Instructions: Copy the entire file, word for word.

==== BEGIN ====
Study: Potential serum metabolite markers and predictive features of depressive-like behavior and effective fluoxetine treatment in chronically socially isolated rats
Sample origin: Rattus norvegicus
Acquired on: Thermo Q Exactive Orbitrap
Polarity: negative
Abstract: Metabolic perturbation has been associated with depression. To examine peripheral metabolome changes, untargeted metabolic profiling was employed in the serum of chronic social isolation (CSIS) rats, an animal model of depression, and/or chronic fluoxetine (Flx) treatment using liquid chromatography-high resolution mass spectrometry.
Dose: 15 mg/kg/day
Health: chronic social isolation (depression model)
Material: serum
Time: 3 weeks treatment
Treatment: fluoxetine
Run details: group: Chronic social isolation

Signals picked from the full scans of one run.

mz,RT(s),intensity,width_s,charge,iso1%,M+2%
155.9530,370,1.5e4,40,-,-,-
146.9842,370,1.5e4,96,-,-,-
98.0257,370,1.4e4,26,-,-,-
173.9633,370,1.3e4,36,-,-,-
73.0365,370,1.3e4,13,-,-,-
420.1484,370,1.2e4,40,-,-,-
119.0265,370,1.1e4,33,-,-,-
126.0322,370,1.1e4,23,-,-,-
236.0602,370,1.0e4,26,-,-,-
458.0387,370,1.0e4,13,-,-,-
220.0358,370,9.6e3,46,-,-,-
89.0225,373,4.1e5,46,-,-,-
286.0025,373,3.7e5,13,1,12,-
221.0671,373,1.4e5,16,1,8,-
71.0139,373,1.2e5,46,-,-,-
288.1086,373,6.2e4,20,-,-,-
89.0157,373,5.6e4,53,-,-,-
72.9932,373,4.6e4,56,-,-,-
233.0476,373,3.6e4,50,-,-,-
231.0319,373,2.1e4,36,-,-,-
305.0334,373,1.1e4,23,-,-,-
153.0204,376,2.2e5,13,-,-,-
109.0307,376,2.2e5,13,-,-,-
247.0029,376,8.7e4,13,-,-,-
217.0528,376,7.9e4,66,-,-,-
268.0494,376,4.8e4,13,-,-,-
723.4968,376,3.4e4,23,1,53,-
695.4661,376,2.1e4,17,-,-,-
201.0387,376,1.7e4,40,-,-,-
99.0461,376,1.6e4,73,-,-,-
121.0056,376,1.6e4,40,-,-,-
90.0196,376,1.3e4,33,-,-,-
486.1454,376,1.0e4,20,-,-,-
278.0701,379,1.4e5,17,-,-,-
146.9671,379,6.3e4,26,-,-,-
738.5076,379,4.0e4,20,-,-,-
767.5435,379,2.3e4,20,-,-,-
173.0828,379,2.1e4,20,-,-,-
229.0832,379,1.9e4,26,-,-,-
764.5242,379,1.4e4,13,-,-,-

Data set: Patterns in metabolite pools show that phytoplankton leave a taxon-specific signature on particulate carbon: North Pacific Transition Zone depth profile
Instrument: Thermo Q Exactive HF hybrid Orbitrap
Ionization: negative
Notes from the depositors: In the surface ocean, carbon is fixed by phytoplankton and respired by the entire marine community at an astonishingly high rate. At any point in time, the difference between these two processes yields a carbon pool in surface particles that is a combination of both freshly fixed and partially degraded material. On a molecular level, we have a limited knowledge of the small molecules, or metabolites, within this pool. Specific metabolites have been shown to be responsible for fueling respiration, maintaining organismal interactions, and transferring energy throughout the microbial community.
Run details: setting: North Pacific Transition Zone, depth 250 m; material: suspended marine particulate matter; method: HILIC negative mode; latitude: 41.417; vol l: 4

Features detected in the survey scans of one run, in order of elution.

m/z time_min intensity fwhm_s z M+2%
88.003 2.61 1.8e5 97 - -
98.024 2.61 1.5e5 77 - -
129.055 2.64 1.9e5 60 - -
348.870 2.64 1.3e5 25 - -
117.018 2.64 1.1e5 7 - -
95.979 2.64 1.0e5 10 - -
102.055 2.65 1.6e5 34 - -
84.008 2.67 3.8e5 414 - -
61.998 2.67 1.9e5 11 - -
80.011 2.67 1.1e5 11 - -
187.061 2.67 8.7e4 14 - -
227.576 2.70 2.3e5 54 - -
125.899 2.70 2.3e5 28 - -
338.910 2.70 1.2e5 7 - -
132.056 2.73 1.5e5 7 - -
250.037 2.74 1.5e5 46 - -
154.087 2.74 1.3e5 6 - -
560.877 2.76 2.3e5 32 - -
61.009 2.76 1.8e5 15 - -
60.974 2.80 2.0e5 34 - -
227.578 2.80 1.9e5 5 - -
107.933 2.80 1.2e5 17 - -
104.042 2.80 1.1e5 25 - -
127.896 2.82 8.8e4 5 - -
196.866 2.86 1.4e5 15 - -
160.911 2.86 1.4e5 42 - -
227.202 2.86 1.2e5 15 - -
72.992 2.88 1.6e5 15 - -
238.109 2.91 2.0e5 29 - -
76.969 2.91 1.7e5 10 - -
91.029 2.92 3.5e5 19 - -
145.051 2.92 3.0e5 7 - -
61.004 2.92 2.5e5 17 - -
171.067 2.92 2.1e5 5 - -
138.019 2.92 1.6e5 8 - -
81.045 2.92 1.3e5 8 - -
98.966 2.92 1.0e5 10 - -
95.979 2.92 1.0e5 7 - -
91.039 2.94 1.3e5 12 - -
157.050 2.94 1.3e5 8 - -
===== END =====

Study: Potential serum metabolite markers and predictive features of depressive-like behavior and effective fluoxetine treatment in chronically socially isolated rats
Sample origin: Rattus norvegicus
Acquired on: Thermo Q Exactive Orbitrap
Polarity: negative
Abstract: Metabolic perturbation has been associated with depression. To examine peripheral metabolome changes, untargeted metabolic profiling was employed in the serum of chronic social isolation (CSIS) rats, an animal model of depression, and/or chronic fluoxetine (Flx) treatment using liquid chromatography-high resolution mass spectrometry.
Dose: 15 mg/kg/day
Health: chronic social isolation (depression model)
Material: serum
Time: 3 weeks treatment
Treatment: fluoxetine
Run details: group: Chronic social isolation

Signals picked from the full scans of one run.

mz,RT(s),intensity,width_s,charge,iso1%,M+2%
155.9530,370,1.5e4,40,-,-,-
146.9842,370,1.5e4,96,-,-,-
98.0257,370,1.4e4,26,-,-,-
173.9633,370,1.3e4,36,-,-,-
73.0365,370,1.3e4,13,-,-,-
420.1484,370,1.2e4,40,-,-,-
119.0265,370,1.1e4,33,-,-,-
126.0322,370,1.1e4,23,-,-,-
236.0602,370,1.0e4,26,-,-,-
458.0387,370,1.0e4,13,-,-,-
220.0358,370,9.6e3,46,-,-,-
89.0225,373,4.1e5,46,-,-,-
286.0025,373,3.7e5,13,1,12,-
221.0671,373,1.4e5,16,1,8,-
71.0139,373,1.2e5,46,-,-,-
288.1086,373,6.2e4,20,-,-,-
89.0157,373,5.6e4,53,-,-,-
72.9932,373,4.6e4,56,-,-,-
233.0476,373,3.6e4,50,-,-,-
231.0319,373,2.1e4,36,-,-,-
305.0334,373,1.1e4,23,-,-,-
153.0204,376,2.2e5,13,-,-,-
109.0307,376,2.2e5,13,-,-,-
247.0029,376,8.7e4,13,-,-,-
217.0528,376,7.9e4,66,-,-,-
268.0494,376,4.8e4,13,-,-,-
723.4968,376,3.4e4,23,1,53,-
695.4661,376,2.1e4,17,-,-,-
201.0387,376,1.7e4,40,-,-,-
99.0461,376,1.6e4,73,-,-,-
121.0056,376,1.6e4,40,-,-,-
90.0196,376,1.3e4,33,-,-,-
486.1454,376,1.0e4,20,-,-,-
278.0701,379,1.4e5,17,-,-,-
146.9671,379,6.3e4,26,-,-,-
738.5076,379,4.0e4,20,-,-,-
767.5435,379,2.3e4,20,-,-,-
173.0828,379,2.1e4,20,-,-,-
229.0832,379,1.9e4,26,-,-,-
764.5242,379,1.4e4,13,-,-,-

Data set: Patterns in metabolite pools show that phytoplankton leave a taxon-specific signature on particulate carbon: North Pacific Transition Zone depth profile
Instrument: Thermo Q Exactive HF hybrid Orbitrap
Ionization: negative
Notes from the depositors: In the surface ocean, carbon is fixed by phytoplankton and respired by the entire marine community at an astonishingly high rate. At any point in time, the difference between these two processes yields a carbon pool in surface particles that is a combination of both freshly fixed and partially degraded material. On a molecular level, we have a limited knowledge of the small molecules, or metabolites, within this pool. Specific metabolites have been shown to be responsible for fueling respiration, maintaining organismal interactions, and transferring energy throughout the microbial community.
Run details: setting: North Pacific Transition Zone, depth 250 m; material: suspended marine particulate matter; method: HILIC negative mode; latitude: 41.417; vol l: 4

Features detected in the survey scans of one run, in order of elution.

m/z time_min intensity fwhm_s z M+2%
88.003 2.61 1.8e5 97 - -
98.024 2.61 1.5e5 77 - -
129.055 2.64 1.9e5 60 - -
348.870 2.64 1.3e5 25 - -
117.018 2.64 1.1e5 7 - -
95.979 2.64 1.0e5 10 - -
102.055 2.65 1.6e5 34 - -
84.008 2.67 3.8e5 414 - -
61.998 2.67 1.9e5 11 - -
80.011 2.67 1.1e5 11 - -
187.061 2.67 8.7e4 14 - -
227.576 2.70 2.3e5 54 - -
125.899 2.70 2.3e5 28 - -
338.910 2.70 1.2e5 7 - -
132.056 2.73 1.5e5 7 - -
250.037 2.74 1.5e5 46 - -
154.087 2.74 1.3e5 6 - -
560.877 2.76 2.3e5 32 - -
61.009 2.76 1.8e5 15 - -
60.974 2.80 2.0e5 34 - -
227.578 2.80 1.9e5 5 - -
107.933 2.80 1.2e5 17 - -
104.042 2.80 1.1e5 25 - -
127.896 2.82 8.8e4 5 - -
196.866 2.86 1.4e5 15 - -
160.911 2.86 1.4e5 42 - -
227.202 2.86 1.2e5 15 - -
72.992 2.88 1.6e5 15 - -
238.109 2.91 2.0e5 29 - -
76.969 2.91 1.7e5 10 - -
91.029 2.92 3.5e5 19 - -
145.051 2.92 3.0e5 7 - -
61.004 2.92 2.5e5 17 - -
171.067 2.92 2.1e5 5 - -
138.019 2.92 1.6e5 8 - -
81.045 2.92 1.3e5 8 - -
98.966 2.92 1.0e5 10 - -
95.979 2.92 1.0e5 7 - -
91.039 2.94 1.3e5 12 - -
157.050 2.94 1.3e5 8 - -